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Discussion Starter #1
I've only had my 06 insight for 2 weeks now, but i've got 1100 miles so far, averaging about 73.0 mpg (thanks to the advice from this forum).

Since there seems to be a conflicing information as far as what's the most FE way to accelerate (NO IMA, vs WOT), I decided to run the following experiment:

Theres a 1.8 mile stretch that is mostly flat near my house. The test run is as follows:

- Reset the segment FCD
- Acellerate to 50mph with varying techniques (depending on data run)
- Hold 50mph using my best lean-burn hold technique
- after 1.8 miles, use max regenerative braking in 5th until it cuts off
- downshift to 2nd, use max regenerative bracking till it cuts off
- quickly make a u-turn, stop, and reapeat back to the starting location. (3.8 miles total)
- record segment FE data, make u-turn, and repeat test.

For some of my runs, I did this with a FULL SoC. (Used regenerative braking untill it refused to charge). Runs labeled NOT Full SoC were done by doing 2 WOT accelerations to 60 to deplete the battery a bit (trying to simulate "real world" vs. "ideal" conditions. Here are the experiments (and results):

Run 1: Using very little acceleration, pretty much the "No IMA" approach. As soon as I hit any assist, I would immediatly back off. I upshifted when the up shift light came on. This was done with a FULL SoC. Result: 75.4mpg over 3.8 miles.

Run 2: Using light acceleration (4-6 bars of Assist). Shifting at around 3k RPM. This was also done with a FULL SoC. Result: 71.6mpg.

Run 3: Using WOT acceleration. Shifting at 4k rpm. Also with FULL SoC. Result: 75.6mpg.

Run 4: Using "No IMA" acceleration. Same shift points as Run1, with 2-bars off a full SoC. Result: 69.0mpg

Run 5: Using WOT acceleration. Sifting at 4k rpm, running 2-bars off a full SoC. Result: 74.4 mpg.

This data seems to imply that WOT acceleration is the best way to go. This makes sense to me, given the P&G discussions I have been reading. I kind of wonder if the WOT approach would be more effective if the shiftpoint was even higher, around 5.5k-6k rpm.

One point to note, however, run 1 was noticably easier to hold lean-burn. I'm assuming this is because background charging wasn't in effect.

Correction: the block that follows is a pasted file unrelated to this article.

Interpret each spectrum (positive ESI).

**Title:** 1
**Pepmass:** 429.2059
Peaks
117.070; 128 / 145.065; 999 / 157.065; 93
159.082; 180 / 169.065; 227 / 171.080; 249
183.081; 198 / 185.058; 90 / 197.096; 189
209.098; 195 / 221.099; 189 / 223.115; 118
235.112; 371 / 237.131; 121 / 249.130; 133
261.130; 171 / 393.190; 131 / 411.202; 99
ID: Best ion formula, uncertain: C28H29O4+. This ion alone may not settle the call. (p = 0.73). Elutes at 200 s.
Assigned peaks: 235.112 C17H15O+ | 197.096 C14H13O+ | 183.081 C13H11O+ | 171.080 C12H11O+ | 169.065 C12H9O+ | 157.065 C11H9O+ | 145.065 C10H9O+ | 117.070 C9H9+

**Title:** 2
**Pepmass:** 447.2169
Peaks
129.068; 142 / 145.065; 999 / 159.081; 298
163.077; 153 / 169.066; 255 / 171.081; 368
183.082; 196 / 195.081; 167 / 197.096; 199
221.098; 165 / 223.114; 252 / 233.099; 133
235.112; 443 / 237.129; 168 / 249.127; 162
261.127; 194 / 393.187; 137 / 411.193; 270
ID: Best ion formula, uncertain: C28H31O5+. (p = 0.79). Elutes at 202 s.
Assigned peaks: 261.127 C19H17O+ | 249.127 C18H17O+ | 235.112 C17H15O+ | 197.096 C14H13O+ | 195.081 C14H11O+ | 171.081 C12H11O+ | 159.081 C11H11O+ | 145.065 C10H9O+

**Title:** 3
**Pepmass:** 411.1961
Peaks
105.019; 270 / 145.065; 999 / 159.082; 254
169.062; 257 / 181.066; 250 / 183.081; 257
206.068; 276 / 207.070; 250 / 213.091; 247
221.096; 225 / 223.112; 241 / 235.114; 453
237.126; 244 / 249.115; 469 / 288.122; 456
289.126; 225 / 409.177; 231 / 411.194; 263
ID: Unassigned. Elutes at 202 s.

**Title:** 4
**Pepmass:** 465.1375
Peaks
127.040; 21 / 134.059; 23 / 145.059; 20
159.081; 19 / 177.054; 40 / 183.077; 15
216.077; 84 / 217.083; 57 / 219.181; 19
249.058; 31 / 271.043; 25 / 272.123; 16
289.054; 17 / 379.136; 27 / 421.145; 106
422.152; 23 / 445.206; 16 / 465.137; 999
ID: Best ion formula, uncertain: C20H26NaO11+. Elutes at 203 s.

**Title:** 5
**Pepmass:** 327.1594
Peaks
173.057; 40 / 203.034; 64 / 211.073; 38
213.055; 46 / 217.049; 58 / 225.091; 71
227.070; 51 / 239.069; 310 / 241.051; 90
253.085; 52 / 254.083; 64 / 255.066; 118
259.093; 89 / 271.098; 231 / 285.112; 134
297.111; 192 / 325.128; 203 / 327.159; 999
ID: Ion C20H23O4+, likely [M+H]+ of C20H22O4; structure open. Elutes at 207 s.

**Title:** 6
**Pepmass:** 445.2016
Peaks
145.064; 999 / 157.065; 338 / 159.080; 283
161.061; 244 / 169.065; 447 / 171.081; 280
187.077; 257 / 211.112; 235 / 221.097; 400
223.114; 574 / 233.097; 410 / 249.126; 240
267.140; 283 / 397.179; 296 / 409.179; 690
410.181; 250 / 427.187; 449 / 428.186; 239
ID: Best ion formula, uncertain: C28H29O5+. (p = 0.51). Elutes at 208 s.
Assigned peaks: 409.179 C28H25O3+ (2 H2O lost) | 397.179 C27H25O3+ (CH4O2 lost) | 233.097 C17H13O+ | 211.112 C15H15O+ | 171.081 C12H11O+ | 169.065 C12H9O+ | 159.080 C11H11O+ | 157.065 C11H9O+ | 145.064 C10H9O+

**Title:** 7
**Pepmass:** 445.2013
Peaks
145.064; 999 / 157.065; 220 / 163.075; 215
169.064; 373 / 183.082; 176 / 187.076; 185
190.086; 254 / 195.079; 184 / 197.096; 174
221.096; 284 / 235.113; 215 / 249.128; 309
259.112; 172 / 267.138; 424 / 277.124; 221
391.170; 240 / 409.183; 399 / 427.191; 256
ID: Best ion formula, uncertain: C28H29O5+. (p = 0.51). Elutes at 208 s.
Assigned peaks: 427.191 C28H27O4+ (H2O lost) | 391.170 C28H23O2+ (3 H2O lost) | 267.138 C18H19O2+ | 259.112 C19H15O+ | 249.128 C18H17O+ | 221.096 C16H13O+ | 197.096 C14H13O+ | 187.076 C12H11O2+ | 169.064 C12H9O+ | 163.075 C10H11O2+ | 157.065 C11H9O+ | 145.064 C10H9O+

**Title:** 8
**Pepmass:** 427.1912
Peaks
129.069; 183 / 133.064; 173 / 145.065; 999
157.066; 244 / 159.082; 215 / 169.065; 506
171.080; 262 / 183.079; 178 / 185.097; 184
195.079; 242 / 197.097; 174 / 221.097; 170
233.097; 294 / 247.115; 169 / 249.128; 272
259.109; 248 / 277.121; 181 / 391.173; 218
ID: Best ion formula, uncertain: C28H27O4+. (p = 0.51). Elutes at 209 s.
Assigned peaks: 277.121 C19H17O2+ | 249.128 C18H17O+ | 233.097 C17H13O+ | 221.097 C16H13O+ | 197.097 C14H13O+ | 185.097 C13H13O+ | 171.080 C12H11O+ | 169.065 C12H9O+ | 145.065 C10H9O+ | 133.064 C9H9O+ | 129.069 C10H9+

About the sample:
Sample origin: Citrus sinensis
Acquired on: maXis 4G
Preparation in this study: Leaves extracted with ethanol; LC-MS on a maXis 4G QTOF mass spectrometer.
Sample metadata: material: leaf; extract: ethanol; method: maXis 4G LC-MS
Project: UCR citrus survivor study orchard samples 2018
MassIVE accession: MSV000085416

I'm now starting to suspect that the #1 factor in maximizing FE is getting into lean-burn as quickly as possible, and holding it for as long as possible, period. All other factors are at least second or third order factors. Also, transitioning from WOT to lean-burn efficiently is *tricky*. It is VERY easy to accelerate to 50mph, and by the time you manage to coax the motor to enter lean-burn, you are down to 40-45mph. If this happens, you are screwed FE-wise.

My technique for transitioning from WOT to lean burn is as follows, feather the throttle slowly easing up until you eventually enter lean-burn. If this takes an extra 5-10 seconds at higher fuel consumption, fine, but the key is to maintain your momentum until you enter lean-burn, because accelerating in lean-burn is very difficult without a downhill slope and/or tailwind to help you.

In any case, I don't know how much of this is "common knowledge", but I found that this data is a bit contradictory to the knowedge base (which encourages WOT acceleration at 2.5-3k rpm shifts) and contradicts the no IMA approach, which only seems viable with a Full SoC, and even then, results in frustrating acceleration.

I've found that WOT acceleration at lower shift points causes you to spend too much time out of lean-burn, sacrificing FE (for tha same reasons that P&G is effective).

I plan on repeating this experiment in the near future with the WOT approach and verying my shift points. I post results here when I do. I hope you guys found this as interesting as I did.
 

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Hi Infidel, welcome to the Forum and congratulations on your impressive initial lmpg. Thank you very much for sharing your testing with us, and I look forward to your future tests varying your shift rpm.